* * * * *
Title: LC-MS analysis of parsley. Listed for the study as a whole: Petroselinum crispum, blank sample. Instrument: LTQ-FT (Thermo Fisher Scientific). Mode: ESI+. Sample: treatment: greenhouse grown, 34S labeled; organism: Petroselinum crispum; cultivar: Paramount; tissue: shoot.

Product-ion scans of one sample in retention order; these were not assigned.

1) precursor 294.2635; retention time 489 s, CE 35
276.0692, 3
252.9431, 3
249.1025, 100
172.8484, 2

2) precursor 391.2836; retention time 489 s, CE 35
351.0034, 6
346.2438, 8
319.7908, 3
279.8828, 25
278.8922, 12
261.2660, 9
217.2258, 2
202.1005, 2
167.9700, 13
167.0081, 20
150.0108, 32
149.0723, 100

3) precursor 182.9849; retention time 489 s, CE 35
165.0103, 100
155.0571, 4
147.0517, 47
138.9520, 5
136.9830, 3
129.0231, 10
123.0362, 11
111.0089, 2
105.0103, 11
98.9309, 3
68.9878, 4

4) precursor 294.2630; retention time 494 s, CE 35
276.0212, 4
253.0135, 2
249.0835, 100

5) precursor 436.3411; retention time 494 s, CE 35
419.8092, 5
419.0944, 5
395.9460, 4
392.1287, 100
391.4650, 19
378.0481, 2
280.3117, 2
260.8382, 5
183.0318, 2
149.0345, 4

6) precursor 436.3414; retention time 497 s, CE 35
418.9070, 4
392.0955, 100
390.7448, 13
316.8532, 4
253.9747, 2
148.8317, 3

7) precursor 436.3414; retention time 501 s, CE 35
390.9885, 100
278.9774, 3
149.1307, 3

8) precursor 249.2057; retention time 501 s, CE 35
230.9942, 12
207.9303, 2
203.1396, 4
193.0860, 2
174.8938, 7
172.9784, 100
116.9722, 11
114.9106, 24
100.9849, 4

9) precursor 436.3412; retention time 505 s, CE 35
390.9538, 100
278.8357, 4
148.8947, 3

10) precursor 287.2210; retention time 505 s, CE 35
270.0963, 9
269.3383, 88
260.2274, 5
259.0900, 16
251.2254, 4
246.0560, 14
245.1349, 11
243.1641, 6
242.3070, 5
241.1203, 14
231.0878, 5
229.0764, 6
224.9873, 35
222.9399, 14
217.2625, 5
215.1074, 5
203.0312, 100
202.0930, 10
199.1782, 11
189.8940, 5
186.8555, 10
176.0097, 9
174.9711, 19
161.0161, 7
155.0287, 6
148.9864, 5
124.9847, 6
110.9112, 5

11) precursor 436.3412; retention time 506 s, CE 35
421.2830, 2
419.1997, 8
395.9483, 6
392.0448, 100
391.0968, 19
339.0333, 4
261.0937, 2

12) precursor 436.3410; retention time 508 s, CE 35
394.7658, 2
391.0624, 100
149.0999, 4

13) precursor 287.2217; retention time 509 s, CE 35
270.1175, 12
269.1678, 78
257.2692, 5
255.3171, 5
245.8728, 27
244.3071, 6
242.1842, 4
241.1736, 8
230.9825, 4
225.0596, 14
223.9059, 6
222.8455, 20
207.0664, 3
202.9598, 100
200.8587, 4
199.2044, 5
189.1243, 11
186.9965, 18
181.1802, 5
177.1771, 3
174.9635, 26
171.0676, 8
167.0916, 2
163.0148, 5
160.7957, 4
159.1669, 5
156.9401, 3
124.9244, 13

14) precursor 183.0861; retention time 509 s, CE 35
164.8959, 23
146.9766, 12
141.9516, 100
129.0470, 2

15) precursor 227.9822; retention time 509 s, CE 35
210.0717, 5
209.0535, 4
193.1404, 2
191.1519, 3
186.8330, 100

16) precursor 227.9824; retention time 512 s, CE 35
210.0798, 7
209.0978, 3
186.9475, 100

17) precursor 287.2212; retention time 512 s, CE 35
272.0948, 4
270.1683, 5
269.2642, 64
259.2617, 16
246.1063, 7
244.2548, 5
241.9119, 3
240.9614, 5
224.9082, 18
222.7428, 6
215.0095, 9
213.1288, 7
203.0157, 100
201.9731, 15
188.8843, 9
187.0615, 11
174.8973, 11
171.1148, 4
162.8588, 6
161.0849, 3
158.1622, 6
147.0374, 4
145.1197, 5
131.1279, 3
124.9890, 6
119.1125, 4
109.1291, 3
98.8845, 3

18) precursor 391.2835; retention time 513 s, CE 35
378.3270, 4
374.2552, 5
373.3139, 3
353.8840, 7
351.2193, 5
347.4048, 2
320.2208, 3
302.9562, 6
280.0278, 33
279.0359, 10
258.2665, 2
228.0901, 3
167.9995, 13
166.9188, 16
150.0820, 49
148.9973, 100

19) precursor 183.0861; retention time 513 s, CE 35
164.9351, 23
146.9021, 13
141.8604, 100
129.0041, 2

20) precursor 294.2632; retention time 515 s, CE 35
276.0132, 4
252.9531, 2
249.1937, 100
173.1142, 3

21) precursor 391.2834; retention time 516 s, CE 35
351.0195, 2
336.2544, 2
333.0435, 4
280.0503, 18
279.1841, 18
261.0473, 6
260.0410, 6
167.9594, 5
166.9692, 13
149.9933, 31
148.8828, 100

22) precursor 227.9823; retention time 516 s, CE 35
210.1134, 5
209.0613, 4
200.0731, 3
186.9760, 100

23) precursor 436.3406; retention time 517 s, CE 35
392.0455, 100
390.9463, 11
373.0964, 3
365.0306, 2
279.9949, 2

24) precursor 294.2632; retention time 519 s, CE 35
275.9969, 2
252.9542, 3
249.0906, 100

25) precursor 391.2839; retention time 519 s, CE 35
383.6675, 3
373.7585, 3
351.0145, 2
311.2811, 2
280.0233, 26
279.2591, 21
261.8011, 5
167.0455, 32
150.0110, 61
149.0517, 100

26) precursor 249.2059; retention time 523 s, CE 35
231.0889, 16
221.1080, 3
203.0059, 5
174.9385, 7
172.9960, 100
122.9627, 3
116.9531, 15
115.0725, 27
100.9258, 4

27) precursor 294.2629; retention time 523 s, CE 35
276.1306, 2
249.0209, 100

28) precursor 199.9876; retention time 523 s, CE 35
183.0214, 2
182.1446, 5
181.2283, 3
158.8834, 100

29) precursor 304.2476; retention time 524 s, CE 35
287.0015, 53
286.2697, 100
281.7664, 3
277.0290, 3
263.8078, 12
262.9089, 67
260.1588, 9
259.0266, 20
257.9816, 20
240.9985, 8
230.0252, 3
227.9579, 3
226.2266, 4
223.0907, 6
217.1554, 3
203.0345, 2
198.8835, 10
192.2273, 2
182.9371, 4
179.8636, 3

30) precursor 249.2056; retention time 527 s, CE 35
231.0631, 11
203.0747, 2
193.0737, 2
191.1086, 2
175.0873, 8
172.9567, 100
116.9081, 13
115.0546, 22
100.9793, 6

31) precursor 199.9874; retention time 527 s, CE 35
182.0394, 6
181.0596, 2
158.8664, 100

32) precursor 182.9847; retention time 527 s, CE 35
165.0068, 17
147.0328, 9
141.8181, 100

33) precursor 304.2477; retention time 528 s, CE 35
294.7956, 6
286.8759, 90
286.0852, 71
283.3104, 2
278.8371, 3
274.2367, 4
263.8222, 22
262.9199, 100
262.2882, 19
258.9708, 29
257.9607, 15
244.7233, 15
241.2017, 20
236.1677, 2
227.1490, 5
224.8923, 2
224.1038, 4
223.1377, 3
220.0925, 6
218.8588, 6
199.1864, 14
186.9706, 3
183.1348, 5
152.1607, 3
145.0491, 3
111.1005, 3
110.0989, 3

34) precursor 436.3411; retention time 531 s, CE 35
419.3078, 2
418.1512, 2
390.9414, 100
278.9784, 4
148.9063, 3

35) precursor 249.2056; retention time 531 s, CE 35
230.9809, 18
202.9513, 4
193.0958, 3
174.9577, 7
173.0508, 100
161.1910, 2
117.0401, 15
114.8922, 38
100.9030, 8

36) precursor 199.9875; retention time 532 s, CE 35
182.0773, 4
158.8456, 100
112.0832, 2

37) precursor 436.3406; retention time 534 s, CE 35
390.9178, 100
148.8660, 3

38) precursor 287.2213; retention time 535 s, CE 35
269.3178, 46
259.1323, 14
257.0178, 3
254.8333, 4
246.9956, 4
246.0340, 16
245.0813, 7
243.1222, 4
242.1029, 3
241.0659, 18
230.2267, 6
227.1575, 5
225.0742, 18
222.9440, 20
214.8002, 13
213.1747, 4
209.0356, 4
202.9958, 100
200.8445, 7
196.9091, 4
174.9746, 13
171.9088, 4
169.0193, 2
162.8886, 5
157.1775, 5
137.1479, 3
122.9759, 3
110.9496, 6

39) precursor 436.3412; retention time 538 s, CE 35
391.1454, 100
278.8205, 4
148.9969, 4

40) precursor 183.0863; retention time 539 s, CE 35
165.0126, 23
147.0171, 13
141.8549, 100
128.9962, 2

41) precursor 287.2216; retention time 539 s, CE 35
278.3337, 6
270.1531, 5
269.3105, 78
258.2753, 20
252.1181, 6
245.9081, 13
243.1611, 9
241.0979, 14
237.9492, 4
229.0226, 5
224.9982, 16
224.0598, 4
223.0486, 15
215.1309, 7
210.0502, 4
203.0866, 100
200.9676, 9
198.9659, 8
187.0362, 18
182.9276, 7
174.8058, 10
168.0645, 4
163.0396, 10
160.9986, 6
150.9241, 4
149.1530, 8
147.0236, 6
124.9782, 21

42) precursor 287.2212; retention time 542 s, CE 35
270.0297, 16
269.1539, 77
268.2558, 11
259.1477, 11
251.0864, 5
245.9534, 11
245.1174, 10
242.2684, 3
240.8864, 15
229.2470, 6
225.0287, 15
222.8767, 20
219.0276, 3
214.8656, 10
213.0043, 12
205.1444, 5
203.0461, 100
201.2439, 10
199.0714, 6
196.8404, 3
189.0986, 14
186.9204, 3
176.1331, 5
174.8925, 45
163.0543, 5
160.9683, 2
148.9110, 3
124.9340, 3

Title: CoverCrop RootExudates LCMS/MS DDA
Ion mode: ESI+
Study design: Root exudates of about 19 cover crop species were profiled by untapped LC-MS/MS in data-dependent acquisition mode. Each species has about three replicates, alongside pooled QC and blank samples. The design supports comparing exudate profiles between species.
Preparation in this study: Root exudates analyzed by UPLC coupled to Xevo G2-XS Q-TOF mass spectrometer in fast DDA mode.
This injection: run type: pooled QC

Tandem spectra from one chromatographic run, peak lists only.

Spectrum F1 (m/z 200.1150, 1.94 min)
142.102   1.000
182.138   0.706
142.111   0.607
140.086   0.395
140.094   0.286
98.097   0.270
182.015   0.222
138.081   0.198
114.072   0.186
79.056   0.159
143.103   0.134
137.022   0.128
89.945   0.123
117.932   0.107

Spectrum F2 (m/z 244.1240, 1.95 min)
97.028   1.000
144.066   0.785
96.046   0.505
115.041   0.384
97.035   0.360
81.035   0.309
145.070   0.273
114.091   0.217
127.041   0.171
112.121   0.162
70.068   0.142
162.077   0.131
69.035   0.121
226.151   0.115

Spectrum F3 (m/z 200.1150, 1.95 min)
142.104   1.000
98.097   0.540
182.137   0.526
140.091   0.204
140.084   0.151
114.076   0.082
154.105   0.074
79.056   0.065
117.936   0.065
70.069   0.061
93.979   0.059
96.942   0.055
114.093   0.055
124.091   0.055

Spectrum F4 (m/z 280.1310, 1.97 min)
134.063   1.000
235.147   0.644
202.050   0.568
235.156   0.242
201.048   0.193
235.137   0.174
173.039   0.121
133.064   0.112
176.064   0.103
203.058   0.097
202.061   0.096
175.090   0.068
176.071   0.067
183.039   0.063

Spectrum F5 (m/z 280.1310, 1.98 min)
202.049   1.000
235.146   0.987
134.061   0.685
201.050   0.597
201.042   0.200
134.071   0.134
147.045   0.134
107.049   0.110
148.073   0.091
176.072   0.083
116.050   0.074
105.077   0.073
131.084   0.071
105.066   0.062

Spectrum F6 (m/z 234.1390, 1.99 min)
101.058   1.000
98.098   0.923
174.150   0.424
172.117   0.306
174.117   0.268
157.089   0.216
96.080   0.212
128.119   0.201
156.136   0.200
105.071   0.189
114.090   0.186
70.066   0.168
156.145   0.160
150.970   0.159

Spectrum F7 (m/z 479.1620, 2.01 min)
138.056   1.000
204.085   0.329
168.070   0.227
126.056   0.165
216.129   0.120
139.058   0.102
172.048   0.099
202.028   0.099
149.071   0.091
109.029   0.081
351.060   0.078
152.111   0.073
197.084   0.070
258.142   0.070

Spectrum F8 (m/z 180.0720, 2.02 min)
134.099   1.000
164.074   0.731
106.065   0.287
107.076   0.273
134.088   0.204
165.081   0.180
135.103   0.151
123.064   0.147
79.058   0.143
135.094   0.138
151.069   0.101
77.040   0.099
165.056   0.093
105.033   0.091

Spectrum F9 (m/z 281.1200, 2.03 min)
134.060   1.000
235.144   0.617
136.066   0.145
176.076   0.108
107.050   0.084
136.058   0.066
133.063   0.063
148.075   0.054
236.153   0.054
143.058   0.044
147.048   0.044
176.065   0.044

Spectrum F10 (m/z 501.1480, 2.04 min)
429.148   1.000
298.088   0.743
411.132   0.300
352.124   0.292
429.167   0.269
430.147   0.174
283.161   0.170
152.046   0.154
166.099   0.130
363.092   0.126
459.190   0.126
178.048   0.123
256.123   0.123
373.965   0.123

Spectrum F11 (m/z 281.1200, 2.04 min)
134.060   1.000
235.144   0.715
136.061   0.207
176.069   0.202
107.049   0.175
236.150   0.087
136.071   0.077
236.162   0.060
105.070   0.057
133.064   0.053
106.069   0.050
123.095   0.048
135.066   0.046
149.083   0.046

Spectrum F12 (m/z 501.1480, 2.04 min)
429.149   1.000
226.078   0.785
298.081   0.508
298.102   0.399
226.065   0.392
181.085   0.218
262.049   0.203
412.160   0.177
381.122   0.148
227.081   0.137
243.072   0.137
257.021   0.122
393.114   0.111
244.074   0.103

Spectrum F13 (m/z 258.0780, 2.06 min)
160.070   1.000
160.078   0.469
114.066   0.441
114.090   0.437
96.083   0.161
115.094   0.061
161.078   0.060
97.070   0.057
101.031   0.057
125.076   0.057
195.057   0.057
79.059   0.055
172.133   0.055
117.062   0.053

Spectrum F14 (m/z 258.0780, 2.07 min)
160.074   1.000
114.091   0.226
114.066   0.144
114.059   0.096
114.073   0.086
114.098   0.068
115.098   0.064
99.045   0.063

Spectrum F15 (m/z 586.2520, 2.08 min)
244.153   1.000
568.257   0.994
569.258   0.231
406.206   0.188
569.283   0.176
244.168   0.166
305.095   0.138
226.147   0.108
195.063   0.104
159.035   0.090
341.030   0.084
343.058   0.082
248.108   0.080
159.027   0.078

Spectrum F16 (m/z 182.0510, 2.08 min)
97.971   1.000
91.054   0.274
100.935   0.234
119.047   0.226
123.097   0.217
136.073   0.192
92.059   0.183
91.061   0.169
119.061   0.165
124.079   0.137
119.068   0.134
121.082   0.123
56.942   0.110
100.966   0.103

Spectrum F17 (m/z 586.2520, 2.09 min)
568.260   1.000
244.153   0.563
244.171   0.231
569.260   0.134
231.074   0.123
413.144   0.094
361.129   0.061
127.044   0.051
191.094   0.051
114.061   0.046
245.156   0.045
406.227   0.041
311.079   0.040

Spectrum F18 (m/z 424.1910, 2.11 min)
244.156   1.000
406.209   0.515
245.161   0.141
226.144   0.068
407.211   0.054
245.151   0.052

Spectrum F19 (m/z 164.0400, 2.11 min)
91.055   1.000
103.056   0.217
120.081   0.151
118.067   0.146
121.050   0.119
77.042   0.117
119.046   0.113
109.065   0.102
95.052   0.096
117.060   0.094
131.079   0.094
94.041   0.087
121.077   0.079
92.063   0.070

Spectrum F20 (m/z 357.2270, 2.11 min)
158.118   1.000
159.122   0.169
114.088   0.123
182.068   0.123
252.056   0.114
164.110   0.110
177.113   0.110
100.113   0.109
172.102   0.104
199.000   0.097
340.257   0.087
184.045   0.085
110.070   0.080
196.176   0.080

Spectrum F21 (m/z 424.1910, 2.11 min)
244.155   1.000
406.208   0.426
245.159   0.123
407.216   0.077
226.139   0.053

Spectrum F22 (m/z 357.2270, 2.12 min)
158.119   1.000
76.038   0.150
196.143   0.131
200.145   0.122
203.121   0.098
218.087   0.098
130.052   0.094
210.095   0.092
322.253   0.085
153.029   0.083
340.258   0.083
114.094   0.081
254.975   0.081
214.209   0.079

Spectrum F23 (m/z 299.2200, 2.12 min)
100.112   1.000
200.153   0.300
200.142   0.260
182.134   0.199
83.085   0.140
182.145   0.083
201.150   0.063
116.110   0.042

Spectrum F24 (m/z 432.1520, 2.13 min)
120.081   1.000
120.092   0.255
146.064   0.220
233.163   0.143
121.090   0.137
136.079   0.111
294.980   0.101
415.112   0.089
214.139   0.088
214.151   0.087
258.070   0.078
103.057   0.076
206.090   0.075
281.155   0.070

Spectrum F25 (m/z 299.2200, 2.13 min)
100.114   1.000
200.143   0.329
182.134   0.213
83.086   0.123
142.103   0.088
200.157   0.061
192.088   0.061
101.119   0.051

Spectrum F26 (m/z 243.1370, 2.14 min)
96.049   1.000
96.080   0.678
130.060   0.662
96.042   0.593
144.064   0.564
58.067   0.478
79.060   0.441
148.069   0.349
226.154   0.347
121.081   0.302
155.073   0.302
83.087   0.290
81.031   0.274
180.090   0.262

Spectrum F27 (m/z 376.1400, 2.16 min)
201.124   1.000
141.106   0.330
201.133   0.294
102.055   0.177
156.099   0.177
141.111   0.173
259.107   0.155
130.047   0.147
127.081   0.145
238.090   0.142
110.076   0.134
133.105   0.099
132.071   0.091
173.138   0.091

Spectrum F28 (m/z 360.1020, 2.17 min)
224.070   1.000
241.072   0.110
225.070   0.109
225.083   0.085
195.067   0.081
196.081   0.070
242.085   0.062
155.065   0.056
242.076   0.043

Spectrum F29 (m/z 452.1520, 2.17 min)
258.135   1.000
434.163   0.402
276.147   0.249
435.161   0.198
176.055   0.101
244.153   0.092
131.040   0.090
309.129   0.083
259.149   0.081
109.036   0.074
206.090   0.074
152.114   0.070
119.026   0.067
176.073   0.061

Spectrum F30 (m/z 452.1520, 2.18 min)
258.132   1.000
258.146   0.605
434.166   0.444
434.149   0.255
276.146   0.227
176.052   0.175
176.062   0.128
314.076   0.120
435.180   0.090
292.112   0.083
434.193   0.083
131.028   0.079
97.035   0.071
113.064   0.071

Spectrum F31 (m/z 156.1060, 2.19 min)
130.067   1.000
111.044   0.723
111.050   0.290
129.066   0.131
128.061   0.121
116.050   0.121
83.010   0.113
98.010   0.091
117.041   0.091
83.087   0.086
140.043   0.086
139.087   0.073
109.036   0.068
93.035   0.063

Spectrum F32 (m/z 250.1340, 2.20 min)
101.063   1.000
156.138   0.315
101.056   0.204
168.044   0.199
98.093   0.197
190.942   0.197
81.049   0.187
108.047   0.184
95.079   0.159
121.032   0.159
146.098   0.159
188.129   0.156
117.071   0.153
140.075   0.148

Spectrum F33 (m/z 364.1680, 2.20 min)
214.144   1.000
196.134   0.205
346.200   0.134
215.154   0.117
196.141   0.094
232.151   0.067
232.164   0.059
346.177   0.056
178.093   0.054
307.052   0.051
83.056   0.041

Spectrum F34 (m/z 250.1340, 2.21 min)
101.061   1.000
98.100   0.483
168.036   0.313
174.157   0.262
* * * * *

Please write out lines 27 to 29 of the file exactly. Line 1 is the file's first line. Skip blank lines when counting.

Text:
129.0231, 10
123.0362, 11
111.0089, 2